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As Portland considers a ban on plastic shopping bags,….

In his defeat, state Sen. Mark Hass, D-Beaverton, sees victory. True, the 2011 Legislature

adjourned last month without a statewide measure restricting plastic bags at Oregon checkout counters, an effort Hass championed. And, true, that failure ushered in what is expected to be a series of votes on individual — and possibly conflicting — local measures, starting with Portland’s vote Thursday on a proposed ban.

But more Oregonians now recognize plastic bags have consequences for the environment, Hass argued Tuesday.

“There’s been an evolution on this debate,” Hass said. “Nobody denies that there’s a problem. It’s now a question of how do we solve this?”

As the setting for that discussion shifts from the Legislature to local jurisdictions, Portland becomes the testing ground for consumer behavior under such a ban, and its experience could shape future measures in other cities and at the state level.

City commissioners Amanda Fritz, Randy Leonard and Nick Fish all say they plan to approve the ban introduced by Mayor Sam Adams. Only Commissioner Dan Saltzman declined to say how he will vote, though he has backed other such environmental causes.

Portland’s new restrictions, which would take effect Oct. 15, seek to eliminate plastic checkout bags at grocers with $2 million or more in annual gross sales and at retailers with pharmacies and at least 10,000 square feet. It would exempt plastic bags used for produce, bulk food and meat. Also, pharmacists could use plastic bags for privacy reasons.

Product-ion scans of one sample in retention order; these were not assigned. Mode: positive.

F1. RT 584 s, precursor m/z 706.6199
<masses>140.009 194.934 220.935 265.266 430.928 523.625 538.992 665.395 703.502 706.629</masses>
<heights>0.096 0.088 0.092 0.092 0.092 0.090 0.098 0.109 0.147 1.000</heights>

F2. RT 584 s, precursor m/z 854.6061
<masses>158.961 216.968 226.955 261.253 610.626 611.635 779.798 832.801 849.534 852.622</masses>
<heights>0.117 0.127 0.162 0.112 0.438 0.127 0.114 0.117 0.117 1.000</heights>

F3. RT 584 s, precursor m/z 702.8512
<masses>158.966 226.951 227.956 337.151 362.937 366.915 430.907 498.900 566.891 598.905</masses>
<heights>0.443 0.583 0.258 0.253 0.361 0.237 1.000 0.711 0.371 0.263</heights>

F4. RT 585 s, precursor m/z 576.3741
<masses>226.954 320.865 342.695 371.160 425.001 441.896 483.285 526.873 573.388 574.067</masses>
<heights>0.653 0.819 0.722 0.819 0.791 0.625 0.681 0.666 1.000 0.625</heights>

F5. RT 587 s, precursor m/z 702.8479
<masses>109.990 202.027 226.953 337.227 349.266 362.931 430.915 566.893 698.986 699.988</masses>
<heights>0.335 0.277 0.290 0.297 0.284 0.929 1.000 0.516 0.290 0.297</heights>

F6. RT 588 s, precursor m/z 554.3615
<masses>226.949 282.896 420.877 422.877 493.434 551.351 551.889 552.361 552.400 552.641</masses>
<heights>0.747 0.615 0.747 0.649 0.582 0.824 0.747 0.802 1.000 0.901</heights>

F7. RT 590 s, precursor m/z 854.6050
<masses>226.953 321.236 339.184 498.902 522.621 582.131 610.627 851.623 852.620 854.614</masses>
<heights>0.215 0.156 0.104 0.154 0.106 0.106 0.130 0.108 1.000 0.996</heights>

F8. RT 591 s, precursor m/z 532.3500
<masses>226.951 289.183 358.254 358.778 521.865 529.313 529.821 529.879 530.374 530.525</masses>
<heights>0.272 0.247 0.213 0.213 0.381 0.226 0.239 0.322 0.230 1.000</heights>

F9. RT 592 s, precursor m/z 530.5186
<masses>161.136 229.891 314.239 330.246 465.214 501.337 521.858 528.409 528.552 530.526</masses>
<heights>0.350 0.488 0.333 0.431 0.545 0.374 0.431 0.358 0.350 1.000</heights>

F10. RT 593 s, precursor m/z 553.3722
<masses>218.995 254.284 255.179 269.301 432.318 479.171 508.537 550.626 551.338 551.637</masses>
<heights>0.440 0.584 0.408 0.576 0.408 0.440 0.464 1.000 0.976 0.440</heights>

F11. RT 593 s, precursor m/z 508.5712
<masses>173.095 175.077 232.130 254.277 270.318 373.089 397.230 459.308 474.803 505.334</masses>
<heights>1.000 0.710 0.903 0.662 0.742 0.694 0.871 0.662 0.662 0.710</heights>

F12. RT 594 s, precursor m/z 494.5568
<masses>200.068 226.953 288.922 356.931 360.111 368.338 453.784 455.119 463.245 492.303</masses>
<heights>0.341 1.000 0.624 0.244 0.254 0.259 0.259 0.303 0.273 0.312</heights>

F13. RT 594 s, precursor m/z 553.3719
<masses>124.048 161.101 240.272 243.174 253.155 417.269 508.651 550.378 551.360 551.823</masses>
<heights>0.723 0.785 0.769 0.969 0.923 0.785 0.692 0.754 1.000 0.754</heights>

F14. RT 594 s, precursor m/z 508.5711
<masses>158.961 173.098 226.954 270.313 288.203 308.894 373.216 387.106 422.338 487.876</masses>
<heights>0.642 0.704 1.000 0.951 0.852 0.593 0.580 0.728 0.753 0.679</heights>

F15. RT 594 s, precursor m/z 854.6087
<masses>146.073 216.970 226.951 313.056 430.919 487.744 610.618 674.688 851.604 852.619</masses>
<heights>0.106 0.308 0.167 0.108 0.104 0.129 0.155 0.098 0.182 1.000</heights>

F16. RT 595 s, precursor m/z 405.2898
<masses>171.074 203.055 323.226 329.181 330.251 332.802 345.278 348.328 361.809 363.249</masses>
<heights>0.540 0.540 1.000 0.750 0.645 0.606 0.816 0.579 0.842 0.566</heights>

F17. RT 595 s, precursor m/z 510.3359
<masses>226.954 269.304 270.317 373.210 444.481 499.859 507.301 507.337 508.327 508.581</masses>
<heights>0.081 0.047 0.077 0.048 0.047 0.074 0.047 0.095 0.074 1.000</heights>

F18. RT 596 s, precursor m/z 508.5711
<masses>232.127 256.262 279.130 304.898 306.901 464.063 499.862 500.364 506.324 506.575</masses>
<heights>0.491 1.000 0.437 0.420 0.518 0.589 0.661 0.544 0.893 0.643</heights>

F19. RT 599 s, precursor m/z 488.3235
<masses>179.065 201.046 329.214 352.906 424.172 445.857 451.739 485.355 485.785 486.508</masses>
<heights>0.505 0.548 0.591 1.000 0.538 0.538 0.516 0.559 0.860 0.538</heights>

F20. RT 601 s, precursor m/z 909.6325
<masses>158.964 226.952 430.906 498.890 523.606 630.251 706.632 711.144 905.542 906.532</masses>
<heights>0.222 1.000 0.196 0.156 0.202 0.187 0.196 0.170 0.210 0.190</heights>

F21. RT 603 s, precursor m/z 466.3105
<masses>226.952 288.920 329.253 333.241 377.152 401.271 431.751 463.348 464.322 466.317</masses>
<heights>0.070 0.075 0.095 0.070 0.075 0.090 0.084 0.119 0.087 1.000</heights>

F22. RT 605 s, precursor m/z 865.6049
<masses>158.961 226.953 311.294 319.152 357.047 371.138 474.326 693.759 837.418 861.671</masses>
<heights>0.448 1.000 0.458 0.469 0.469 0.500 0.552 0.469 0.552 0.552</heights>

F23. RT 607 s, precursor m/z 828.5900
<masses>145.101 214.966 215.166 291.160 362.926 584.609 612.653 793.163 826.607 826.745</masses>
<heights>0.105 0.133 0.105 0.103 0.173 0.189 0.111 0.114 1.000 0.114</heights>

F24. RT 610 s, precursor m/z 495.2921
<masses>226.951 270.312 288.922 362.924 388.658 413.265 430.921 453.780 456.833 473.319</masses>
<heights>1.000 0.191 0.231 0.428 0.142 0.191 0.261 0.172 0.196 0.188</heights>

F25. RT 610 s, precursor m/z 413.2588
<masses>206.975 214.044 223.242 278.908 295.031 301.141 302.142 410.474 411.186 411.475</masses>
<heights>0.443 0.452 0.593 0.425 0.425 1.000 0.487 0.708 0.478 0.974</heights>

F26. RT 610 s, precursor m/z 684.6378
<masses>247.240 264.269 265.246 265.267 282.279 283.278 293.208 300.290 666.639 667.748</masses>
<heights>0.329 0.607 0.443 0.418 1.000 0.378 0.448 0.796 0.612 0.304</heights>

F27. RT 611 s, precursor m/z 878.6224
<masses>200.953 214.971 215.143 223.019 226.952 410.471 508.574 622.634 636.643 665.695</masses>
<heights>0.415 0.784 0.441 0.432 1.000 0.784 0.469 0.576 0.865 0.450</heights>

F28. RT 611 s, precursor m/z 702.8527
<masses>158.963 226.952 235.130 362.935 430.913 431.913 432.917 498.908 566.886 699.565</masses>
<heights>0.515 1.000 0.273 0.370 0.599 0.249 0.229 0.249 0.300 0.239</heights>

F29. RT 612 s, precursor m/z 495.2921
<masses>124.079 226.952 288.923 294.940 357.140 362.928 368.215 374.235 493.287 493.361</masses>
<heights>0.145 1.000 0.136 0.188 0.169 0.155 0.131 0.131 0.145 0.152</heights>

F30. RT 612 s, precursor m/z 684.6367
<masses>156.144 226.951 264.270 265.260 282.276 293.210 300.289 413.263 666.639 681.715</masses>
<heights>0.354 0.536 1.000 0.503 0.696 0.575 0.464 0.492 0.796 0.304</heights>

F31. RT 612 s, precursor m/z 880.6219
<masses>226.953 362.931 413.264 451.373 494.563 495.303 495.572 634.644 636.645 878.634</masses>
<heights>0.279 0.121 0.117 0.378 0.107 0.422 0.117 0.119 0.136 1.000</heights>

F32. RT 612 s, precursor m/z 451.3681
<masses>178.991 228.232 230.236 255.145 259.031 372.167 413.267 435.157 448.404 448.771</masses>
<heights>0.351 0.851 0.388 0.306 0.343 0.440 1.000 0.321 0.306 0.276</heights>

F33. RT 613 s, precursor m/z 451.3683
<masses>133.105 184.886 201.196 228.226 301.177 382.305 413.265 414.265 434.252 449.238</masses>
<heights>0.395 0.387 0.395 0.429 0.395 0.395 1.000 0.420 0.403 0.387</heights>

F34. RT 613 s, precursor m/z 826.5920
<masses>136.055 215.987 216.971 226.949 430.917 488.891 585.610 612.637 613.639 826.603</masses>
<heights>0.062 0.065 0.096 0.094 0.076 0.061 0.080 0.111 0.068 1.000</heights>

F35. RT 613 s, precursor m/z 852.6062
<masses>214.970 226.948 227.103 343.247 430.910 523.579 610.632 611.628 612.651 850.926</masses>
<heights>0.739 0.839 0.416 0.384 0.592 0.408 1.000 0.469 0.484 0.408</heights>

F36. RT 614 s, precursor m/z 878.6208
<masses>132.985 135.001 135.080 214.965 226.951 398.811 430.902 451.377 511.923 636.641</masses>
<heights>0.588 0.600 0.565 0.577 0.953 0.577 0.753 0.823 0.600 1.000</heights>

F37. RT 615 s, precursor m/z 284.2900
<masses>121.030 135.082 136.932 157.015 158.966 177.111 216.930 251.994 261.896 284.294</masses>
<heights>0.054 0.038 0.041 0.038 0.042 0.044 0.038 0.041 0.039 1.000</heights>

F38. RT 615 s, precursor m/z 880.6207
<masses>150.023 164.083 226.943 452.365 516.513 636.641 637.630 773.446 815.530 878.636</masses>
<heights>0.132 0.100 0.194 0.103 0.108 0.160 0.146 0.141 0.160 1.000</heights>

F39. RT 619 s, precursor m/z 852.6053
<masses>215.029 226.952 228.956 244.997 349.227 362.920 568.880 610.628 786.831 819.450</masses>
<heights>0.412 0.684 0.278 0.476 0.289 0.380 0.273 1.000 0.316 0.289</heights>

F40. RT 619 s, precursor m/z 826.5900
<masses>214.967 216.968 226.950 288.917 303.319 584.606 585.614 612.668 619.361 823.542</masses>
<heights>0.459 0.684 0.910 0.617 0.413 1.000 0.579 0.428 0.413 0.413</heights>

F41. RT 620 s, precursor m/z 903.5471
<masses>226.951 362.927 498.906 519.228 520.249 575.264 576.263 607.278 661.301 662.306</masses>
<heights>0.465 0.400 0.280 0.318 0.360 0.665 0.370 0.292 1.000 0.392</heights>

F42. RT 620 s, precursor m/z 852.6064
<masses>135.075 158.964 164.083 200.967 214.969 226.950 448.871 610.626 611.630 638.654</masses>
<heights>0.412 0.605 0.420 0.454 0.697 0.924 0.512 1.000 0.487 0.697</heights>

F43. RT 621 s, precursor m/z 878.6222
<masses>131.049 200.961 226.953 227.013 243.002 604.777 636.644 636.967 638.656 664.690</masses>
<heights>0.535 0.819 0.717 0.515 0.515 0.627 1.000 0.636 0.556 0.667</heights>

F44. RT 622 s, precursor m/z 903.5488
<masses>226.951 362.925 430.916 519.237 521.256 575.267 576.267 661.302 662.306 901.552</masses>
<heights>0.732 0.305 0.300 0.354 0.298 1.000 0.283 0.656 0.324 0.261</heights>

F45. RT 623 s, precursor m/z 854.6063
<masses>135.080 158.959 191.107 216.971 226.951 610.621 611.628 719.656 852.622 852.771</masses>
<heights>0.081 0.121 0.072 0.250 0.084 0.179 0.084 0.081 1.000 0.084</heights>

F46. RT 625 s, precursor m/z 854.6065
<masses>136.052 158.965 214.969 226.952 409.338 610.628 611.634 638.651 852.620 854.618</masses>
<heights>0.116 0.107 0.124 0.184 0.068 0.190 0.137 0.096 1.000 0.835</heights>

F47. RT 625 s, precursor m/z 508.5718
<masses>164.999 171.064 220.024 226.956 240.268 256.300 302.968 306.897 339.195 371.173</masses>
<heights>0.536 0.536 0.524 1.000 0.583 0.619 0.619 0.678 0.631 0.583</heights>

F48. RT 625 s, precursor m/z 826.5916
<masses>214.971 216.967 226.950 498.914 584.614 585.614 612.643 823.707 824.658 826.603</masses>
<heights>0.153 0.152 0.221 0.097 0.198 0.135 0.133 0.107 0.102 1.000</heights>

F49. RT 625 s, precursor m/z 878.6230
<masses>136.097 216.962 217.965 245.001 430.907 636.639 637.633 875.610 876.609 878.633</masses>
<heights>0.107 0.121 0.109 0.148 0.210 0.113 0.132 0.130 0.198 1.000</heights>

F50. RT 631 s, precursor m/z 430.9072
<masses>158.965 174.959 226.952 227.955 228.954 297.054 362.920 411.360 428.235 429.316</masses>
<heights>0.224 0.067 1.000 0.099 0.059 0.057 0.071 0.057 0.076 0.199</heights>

Unlike the now defunct statewide measure, there would be no mandatory fee on paper bags at checkouts to push shoppers to reusable bags. But nothing in Portland’s ordinance would prevent businesses from charging for paper sacks anyway.

Momentum is already building elsewhere.

Newport Mayor Mark McConnell said he would give “a serious look” at Portland’s ban as his city considers its own approach to the issue. Keeping plastic bags off Newport’s coastline is a priority, he said. “The beaches are our main attraction,” McConnell said.

Elected leaders in several other cities, including Beaverton and Lake Oswego, have indicated they could soon take up the cause, too. It’s too early to say whether those cities’ proposals might include mandatory fees or other unique features.

That makes grocers and plastic bag manufacturers grumble.

Facing a possible statewide band, Fred Meyer pre-emptively eliminated plastic bags at its 10 Portland stores in August 2010. Then in December, a Fred Meyer representative testified before a Senate committee in Salem that taking plastic bags away from customers only pushed them to use paper sacks.

When it still had plastic bags at its Portland checkouts, Fred Meyer handed out 2.1 million paper bags during one five-month period last year. But it gave away more than double that number of paper bags after the switch, significantly driving up its cost of providing shopping bags without eliminating the waste.

“We really only shifted the problem from one disposable bag to another,” Mike Ellis, president of Fred Meyer, told lawmakers at the Senate hearing.

Yet Fred Meyer’s customers applauded the store’s decision to get rid of plastic shopping bags in Portland, said Melinda Merrill, a Fred Meyer spokeswoman.

Representatives for the American Chemistry Council and Hilex Poly, a major manufacturer of natural gas-based plastic bags, continue to lobby for recycling solutions rather than outright bans. New facilities for processing plastic bags would have the additional benefit of capturing other forms of plastic waste, they contend.

“Portland is missing an opportunity to lead the way in reducing plastics litter and creating green jobs through a comprehensive plastics recycling program,” reads a July 19 letter to the mayor from Hilex Poly’s lobbyist in Portland, Greg Peden. “By making recycling available and accessible to Oregonians across the state, we can reduce litter more effectively than a piecemeal approach that is targeted only at plastic check-out bags.”

A spokeswoman for the mayor, Amy Ruiz, said Portland has yet to see any tangible results of such pledges from the plastics industry.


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